Autoimmune encephalitis : Part 1 (Epidemiology, Pathophysiology and Clinical spectrum)



  • Juliane Hiesgen University of Pretoria
  • Prof. Schutte University of Pretoria



autoimmune encephalitis


Since the identification of anti-N-methyl-D-aspartate (NMDA) receptor antibodies about 15 years ago, many patients with rapidly progressing psychiatric symptoms, abnormal movements, seizures or unexplained coma, have been diagnosed with autoimmune encephalitis (AE). The symptom onset is often unspecific and might mimic psychiatric disease, but the later course is frequently characterized by severe disease, often requiring intensive care. Clinical and immunological criteria are helpful in identifying the patients, but no biomarkers exist to guide the clinician in therapy or predict outcome. While persons of all ages can be affected by AE, some types of AE affect more children and young adults and are more prevalent in women. This review will focus on encephalitides associated with neuronal cell-surface or synaptic antibodies, which can result in characteristic syndromes, and are often recognizable on clinical grounds. AE subtypes associated with antibodies against extracellular epitopes can occur with or without tumours. Because the antibodies bind and alter the function of the antigen, the effects are often reversible if immunotherapy is initiated, and the prognosis is favourable in most instances. The first part of this series will introduce the topic, provide an overview of current neuronal surface antibodies and how they present, describe the most common subtype, anti-NMDA receptor encephalitis, and discuss the difficulties in recognizing patients with underlying AE amongst patients with new onset psychiatric disorders.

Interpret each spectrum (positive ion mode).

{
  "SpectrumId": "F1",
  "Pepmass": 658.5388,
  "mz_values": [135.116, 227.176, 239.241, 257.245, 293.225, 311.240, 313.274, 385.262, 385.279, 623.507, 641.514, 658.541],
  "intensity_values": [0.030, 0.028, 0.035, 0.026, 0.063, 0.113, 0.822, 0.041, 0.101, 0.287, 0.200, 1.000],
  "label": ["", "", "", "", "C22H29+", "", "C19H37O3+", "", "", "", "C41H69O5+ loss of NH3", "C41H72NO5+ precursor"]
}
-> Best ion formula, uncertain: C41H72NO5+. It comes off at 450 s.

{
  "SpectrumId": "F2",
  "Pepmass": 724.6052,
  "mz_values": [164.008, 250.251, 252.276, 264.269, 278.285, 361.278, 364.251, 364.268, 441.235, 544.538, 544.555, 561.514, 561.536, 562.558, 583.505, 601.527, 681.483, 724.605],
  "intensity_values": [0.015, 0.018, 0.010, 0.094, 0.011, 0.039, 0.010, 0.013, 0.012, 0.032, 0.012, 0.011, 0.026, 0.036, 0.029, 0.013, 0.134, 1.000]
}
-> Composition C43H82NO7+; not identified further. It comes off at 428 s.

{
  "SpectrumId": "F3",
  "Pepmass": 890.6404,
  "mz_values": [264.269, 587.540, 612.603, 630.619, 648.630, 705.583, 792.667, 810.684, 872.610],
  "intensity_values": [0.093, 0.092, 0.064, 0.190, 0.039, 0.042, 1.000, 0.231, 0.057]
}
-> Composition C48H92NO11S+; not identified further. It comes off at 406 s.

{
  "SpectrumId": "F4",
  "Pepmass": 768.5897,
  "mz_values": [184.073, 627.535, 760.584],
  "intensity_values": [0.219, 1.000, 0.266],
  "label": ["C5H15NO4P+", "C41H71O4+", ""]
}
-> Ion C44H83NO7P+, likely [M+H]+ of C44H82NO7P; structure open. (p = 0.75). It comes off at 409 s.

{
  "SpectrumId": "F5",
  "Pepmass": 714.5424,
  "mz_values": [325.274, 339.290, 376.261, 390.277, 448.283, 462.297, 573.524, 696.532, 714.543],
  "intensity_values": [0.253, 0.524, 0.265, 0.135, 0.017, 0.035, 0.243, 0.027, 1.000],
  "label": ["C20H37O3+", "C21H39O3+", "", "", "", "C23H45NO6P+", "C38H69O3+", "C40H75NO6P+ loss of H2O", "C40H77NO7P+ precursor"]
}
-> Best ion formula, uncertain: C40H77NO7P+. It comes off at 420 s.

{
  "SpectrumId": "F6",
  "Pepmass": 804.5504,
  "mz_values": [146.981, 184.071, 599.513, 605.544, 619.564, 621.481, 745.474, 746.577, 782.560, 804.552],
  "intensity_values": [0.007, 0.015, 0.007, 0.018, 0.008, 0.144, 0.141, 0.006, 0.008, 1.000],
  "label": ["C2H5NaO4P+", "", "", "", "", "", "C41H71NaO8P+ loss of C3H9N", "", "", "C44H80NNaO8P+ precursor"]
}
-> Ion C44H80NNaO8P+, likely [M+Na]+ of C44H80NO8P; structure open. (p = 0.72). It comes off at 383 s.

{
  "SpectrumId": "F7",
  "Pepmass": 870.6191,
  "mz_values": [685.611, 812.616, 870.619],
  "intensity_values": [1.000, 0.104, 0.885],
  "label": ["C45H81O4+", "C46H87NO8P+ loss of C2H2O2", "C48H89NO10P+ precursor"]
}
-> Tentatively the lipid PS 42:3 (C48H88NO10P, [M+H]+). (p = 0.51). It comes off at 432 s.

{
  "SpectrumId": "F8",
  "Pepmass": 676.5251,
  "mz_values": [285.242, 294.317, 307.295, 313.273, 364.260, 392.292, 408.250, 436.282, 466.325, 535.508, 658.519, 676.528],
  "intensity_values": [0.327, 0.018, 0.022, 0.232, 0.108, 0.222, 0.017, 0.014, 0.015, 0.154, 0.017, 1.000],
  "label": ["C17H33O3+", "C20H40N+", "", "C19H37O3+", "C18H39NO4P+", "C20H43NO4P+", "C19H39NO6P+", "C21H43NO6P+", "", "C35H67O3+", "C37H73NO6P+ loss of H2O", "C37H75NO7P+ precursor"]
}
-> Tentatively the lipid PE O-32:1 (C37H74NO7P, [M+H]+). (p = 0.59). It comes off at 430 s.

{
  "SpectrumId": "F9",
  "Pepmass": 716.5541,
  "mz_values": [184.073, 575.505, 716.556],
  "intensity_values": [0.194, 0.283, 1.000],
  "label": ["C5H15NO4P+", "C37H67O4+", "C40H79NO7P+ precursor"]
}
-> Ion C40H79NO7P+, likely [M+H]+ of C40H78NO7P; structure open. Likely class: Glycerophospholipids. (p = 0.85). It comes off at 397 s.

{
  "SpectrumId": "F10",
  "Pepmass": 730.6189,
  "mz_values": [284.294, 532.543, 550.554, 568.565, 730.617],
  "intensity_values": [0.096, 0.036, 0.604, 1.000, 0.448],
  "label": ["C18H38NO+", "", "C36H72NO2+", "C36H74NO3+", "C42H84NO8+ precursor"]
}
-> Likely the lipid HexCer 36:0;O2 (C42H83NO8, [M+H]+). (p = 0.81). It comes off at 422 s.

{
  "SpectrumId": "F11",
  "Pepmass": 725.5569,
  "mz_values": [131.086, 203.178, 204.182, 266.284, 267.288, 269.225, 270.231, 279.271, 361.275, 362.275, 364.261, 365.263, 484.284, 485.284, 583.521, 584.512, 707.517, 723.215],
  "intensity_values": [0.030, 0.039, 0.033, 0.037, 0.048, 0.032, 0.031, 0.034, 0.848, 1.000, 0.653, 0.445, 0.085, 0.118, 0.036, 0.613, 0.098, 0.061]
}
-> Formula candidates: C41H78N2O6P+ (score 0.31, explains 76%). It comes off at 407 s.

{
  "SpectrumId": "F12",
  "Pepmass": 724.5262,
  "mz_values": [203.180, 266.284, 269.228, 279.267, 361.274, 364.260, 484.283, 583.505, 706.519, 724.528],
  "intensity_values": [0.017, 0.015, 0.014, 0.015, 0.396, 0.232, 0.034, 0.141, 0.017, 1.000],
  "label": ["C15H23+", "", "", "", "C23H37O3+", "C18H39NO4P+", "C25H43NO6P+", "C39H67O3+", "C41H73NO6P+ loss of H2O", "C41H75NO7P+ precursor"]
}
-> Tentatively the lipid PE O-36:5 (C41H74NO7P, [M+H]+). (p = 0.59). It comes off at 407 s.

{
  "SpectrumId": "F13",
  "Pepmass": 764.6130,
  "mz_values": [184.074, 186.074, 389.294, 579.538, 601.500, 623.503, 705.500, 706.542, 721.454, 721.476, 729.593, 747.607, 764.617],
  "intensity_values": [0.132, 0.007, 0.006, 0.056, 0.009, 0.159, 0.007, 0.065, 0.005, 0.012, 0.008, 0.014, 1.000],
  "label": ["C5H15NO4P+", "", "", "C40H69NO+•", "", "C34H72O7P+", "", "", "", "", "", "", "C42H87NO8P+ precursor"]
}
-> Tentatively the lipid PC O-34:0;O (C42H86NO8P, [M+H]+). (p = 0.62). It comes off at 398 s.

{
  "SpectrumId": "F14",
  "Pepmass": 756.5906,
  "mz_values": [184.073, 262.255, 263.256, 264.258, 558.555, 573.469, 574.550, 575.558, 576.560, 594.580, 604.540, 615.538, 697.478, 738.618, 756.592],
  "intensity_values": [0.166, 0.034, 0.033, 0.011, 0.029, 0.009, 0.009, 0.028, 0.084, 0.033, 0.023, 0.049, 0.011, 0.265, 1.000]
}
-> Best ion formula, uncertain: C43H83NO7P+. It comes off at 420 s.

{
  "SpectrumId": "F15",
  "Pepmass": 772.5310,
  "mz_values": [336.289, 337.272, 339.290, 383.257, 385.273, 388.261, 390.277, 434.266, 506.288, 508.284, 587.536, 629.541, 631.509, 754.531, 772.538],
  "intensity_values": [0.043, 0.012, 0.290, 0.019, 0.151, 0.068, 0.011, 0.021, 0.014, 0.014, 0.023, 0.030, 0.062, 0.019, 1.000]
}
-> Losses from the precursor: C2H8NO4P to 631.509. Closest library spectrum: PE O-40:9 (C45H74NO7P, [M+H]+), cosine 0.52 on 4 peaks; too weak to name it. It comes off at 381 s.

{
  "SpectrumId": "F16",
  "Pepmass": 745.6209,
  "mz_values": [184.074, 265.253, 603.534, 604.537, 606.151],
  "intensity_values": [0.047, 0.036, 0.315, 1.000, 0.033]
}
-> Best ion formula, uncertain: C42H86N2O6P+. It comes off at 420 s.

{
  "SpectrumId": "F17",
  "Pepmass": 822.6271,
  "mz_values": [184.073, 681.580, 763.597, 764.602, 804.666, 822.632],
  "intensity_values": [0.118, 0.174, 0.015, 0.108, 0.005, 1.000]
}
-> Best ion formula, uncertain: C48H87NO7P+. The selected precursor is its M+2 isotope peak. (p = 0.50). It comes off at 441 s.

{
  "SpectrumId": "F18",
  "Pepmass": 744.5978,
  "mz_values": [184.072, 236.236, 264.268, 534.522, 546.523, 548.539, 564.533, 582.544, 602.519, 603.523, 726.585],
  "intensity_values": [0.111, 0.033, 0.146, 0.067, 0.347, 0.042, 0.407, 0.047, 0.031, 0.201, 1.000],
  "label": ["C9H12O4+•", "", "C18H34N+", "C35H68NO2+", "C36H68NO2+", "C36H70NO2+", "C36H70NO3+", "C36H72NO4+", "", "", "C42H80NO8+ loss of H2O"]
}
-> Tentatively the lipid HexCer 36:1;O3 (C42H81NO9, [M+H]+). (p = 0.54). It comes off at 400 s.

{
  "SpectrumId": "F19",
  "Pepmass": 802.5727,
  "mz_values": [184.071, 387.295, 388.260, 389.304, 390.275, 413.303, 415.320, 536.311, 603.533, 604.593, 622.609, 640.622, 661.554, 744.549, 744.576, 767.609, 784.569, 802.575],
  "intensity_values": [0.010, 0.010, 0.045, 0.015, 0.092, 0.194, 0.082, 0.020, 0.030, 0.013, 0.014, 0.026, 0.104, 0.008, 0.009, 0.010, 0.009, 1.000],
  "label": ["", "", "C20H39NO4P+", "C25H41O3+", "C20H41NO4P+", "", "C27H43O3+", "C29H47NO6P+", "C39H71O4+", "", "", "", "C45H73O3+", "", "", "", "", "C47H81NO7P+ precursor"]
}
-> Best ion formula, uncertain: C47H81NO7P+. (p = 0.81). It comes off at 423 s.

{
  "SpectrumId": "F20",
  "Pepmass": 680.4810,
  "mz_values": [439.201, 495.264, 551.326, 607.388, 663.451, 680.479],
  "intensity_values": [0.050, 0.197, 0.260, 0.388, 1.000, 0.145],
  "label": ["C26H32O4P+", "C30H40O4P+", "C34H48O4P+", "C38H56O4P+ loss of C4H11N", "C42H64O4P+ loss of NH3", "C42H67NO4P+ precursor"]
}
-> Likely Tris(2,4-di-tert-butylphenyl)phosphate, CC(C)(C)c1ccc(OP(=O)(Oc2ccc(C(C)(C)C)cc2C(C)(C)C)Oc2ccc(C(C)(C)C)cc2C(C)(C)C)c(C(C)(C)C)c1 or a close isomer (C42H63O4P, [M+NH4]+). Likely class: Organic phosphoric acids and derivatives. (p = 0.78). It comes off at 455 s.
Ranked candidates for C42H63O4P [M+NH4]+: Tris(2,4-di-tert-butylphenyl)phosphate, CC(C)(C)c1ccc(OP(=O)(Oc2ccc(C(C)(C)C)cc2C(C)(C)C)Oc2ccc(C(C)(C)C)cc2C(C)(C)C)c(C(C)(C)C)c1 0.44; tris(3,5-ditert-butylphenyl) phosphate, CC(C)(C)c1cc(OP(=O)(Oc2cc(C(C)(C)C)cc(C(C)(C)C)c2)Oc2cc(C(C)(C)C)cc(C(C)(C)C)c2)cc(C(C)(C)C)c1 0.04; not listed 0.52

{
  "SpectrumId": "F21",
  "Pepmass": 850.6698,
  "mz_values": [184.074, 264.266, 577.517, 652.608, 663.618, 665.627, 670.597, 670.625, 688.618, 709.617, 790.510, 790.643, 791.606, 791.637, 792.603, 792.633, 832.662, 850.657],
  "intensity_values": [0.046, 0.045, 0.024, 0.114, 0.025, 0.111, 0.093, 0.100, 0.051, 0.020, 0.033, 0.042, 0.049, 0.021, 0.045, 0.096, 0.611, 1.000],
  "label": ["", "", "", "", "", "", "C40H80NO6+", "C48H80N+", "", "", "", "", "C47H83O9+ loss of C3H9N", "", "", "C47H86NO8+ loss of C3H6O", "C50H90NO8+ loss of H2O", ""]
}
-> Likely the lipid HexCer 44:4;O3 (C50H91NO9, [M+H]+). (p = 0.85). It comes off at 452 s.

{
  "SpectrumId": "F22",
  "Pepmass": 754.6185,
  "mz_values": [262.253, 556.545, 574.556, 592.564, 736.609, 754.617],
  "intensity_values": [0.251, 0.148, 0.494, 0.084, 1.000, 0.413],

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How to Cite

Hiesgen J, Schutte C. Autoimmune encephalitis : Part 1 (Epidemiology, Pathophysiology and Clinical spectrum) : -. S Afr Med J [Internet]. 2023 Mar. 2 [cited 2024 May 19];113(3):116-21. Available from:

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